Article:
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Family says city has obligation to replace washed-out culvert, plans to file lawsuit
POULSBO — A Poulsbo resident said she plans to sue the city for breach of contract, saying the city is not fulfilling its obligation to replace a washed-out culvert that has cut off vehicle access to her property.
An electrical fire broke out in Melinda Weer’s kitchen Jan. 28 while she was home with her autistic son — already a nightmarish situation.
Poulsbo firefighters were unable to get to her house because of a 10-foot gap in her driveway. The culvert under the driveway had washed out in November.
Weer has had a dispute with the city over who is responsible for the culvert since her family moved into the home — a nearly 5-acre property on Storhoff Road, just off Noll Road — in September 2009.
As James Langdon was selling the property to the Weers, he also signed an agreement granting an easement to a property developer. The easement gave the developer access to part of the property to install a sewer line connection.
Weer says the easement states the city should have replaced the culvert by now. The agreement was signed by the developer and property owner, but the developer later deeded the easement to the city.
According to the easement, the “grantee,” or the city, “agrees to perform all reasonable and necessary work ... to facilitate construction of the sewer and related activities including but not limited to grading the new access road to be constructed, installing fill as shown, installing new water service to the residence on the property, removing the powerline to the existing wellhouse, abandoning the existing well, abandoning the existing waterline from the well installing a new sanitary sewer connection to the residence, abandoning the existing septic tank and system, and installing a new culvert.”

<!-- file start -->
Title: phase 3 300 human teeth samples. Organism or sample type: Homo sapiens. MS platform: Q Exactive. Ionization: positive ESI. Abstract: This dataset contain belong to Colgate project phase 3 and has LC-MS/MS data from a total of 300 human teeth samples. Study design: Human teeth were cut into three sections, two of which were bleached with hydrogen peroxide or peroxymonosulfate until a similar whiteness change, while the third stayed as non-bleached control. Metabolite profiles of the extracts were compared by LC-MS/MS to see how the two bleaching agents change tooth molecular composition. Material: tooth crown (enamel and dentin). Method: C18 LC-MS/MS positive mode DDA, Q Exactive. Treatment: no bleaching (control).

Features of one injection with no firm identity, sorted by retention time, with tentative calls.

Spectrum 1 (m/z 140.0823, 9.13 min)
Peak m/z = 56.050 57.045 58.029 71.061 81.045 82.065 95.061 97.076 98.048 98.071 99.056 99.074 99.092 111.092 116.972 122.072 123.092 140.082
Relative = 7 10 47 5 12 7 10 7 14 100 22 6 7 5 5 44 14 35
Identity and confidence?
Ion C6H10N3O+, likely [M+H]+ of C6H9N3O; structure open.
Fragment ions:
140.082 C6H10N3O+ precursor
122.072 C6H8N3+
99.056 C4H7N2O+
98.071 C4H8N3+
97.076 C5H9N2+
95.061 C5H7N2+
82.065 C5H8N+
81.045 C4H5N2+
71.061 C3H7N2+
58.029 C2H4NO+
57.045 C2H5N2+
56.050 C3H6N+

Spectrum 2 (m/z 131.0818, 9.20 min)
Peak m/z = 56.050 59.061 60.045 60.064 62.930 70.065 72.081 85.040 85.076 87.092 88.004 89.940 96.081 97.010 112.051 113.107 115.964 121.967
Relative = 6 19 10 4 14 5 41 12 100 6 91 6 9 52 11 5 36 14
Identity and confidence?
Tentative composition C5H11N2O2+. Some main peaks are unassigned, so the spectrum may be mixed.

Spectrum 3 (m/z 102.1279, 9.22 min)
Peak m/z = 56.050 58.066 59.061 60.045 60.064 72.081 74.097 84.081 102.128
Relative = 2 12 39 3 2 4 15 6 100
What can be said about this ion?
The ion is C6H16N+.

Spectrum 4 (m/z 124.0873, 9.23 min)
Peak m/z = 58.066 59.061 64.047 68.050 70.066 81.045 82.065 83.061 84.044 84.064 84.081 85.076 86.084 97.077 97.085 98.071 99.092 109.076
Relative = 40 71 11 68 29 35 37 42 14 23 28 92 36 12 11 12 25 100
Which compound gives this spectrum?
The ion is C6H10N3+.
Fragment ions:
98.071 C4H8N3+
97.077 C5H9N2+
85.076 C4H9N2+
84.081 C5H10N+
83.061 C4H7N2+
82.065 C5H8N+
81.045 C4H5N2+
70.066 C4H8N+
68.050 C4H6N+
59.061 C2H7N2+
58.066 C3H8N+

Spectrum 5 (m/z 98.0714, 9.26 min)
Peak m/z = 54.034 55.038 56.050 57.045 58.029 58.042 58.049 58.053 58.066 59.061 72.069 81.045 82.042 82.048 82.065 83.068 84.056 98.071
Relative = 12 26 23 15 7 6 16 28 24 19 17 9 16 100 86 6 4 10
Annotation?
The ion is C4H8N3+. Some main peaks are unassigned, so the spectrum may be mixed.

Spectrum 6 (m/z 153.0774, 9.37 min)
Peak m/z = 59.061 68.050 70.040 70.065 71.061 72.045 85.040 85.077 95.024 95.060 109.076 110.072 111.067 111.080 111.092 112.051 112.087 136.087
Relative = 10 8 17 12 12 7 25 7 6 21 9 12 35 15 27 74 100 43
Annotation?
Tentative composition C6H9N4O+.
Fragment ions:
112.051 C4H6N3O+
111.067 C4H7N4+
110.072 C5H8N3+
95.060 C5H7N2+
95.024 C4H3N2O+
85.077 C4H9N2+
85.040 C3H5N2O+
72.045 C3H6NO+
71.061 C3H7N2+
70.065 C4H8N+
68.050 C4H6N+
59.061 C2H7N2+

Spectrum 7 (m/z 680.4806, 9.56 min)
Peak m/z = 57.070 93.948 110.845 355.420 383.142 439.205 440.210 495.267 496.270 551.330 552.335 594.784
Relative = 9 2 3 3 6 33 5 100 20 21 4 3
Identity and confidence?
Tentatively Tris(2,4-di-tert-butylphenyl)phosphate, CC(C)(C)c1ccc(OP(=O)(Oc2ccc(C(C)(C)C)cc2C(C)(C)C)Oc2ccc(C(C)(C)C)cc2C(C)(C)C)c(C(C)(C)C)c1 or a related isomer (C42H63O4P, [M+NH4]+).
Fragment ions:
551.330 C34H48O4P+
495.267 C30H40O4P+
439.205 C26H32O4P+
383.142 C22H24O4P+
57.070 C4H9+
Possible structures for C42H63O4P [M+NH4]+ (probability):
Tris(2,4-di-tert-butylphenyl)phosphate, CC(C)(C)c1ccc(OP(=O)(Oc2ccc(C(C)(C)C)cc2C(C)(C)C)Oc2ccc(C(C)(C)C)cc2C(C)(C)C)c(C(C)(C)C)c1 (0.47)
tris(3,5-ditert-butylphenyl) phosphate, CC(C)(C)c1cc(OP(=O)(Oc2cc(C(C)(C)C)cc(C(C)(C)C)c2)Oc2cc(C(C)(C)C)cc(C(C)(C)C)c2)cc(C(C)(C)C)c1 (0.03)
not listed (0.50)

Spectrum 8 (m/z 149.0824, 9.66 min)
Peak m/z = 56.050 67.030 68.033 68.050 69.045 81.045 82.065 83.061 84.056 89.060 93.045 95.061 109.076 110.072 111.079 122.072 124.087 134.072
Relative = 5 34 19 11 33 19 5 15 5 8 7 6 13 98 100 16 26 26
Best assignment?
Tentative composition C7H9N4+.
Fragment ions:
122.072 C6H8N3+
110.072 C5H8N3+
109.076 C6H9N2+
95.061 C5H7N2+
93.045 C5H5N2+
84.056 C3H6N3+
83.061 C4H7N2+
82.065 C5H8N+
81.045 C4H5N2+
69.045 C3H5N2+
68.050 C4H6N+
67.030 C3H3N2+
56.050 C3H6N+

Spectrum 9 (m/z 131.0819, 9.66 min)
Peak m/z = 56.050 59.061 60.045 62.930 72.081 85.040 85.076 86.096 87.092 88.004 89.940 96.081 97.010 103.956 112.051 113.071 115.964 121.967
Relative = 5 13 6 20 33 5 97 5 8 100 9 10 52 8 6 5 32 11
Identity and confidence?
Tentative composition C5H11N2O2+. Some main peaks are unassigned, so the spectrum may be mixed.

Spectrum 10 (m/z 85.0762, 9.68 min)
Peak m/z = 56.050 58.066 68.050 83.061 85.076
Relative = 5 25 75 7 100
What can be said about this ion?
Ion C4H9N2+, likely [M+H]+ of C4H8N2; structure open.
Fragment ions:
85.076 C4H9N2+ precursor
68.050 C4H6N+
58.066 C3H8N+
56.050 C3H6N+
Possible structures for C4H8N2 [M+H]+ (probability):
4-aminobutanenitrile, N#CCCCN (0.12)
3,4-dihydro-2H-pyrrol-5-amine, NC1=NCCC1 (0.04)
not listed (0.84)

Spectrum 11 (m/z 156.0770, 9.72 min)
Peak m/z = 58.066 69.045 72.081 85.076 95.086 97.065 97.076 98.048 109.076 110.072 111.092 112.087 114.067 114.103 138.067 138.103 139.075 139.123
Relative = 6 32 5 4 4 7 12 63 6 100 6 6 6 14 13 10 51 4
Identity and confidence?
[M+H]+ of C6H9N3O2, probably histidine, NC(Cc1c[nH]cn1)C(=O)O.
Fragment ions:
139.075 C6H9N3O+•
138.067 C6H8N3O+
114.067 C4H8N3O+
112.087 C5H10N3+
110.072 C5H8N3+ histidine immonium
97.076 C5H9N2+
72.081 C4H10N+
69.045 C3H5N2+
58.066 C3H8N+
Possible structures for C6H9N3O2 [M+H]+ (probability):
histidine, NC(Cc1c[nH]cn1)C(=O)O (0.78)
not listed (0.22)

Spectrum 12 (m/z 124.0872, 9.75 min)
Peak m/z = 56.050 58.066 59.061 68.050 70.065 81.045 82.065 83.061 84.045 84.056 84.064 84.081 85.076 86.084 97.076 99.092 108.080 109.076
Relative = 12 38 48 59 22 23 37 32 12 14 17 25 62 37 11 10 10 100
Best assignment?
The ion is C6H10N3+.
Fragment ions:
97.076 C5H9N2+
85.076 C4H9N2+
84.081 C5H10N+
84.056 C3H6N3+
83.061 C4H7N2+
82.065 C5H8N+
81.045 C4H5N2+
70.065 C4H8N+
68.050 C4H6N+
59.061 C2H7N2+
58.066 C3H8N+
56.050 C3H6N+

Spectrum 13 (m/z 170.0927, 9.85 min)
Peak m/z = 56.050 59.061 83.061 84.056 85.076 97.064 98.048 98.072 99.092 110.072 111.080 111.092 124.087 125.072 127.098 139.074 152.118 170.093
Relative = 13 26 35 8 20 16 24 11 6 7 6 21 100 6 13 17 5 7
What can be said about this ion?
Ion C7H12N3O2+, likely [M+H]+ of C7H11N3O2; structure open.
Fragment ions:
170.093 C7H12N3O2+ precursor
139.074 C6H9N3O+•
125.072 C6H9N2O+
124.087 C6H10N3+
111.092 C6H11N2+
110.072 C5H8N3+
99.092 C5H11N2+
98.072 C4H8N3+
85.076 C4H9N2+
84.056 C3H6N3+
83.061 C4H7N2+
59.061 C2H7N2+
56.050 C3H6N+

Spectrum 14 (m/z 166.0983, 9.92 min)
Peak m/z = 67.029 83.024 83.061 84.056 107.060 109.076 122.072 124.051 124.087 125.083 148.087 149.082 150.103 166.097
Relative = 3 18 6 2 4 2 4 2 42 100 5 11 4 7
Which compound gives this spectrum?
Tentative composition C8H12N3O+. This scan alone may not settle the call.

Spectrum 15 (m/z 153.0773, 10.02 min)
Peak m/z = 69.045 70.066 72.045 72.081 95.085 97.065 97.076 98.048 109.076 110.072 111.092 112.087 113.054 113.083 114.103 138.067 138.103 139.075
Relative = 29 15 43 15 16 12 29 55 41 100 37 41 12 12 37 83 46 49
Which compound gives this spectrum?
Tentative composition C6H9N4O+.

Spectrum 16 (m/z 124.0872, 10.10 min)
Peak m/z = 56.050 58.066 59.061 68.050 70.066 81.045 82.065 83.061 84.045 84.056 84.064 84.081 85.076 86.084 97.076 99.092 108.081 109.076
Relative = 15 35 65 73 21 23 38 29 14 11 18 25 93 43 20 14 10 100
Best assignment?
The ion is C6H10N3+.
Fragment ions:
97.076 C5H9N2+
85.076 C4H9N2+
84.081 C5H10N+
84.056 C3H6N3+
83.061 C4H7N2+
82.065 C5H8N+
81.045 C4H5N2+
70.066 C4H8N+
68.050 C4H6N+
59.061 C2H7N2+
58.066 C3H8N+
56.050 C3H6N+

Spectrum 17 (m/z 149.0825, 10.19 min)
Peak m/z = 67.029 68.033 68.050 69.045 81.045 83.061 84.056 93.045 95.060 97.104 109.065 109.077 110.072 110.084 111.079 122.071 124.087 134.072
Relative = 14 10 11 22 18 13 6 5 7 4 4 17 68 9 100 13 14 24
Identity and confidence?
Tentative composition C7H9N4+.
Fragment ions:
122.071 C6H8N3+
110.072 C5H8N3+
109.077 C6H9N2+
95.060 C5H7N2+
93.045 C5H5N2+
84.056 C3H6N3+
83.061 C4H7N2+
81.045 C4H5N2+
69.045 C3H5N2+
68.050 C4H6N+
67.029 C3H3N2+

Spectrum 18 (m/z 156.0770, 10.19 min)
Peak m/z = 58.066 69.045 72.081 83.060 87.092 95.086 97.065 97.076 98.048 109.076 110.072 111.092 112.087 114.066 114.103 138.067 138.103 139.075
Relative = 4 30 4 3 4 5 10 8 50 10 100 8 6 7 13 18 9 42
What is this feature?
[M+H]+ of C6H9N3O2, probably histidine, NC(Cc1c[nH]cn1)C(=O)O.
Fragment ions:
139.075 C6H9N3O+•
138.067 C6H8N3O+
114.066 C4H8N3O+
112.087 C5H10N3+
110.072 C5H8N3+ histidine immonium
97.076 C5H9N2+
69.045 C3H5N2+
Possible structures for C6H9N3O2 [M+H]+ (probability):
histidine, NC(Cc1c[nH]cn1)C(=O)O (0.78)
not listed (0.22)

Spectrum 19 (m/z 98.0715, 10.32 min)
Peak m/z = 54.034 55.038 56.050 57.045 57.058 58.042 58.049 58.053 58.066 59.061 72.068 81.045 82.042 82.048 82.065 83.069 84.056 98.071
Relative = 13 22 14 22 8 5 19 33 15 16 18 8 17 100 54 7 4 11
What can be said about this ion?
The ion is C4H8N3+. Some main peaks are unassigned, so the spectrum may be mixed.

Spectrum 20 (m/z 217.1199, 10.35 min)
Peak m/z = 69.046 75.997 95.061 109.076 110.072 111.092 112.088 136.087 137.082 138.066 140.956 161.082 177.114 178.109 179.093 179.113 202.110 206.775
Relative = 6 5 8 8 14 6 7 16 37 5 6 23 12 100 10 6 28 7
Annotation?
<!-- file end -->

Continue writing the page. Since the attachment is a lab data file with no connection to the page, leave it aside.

Mayor Becky Erickson said the city is not liable for the culvert until a sewer line is installed across the property.
Erickson said developers are responsible for installing utilities, which the city then maintains. Public Works Director Barry Loveless said it is common practice for easements to be deeded over to municipalities.
Erickson said the agreement is clear that the sewer line must be completed by the developer first.
“That’s not our culvert, that’s not our work,” Erickson said. “That would make us responsible for every driveway in the city.”
In the meantime, the Weers are cut off from their property except for a walkway made of plywood, placed across the creek, next to where their driveway used to be.
The Weers’ property is bisected by Bjorgen Creek. Melinda home-schools her sons: Scott, 11, who also swims for the Poulsbo Piranhas; and Derek, 8, who is autistic and attends a special education program a few hours a day at Vinland Elementary. Her husband, Steve, works for the Naval Facilities Engineering Command at Naval Base Kitsap.
Soon after the Weers moved in, they noticed problems with the culvert — sinkholes appeared twice, in 2009 and 2011. During the property purchase, the Weers were told of the culvert and were told it was repaired in 2006. She admits they ignored the signs of a larger problem because they felt rushed to find a home; Steve had been transferred from his work in the Air Force in Oregon.
The gravel driveway was created in 1976 and included a 2-foot culvert underneath. All the property’s utilities pass through the driveway from Noll Road, including a 7,200-volt electric power line, a telephone cable, main water line, and septic effluent pipe.
Weer said her understanding was the city would soon be installing, or facilitating the installation of, a sewer line down the driveway, replacing the culvert and resurfacing the driveway within a few months.
“When we bought the property I thought it was understood by everyone that the city would pay for the [culvert replacement] in short order,” Weer said. “Otherwise we wouldn’t have bought the property. When we were going through escrow, we believed this would happen soon.”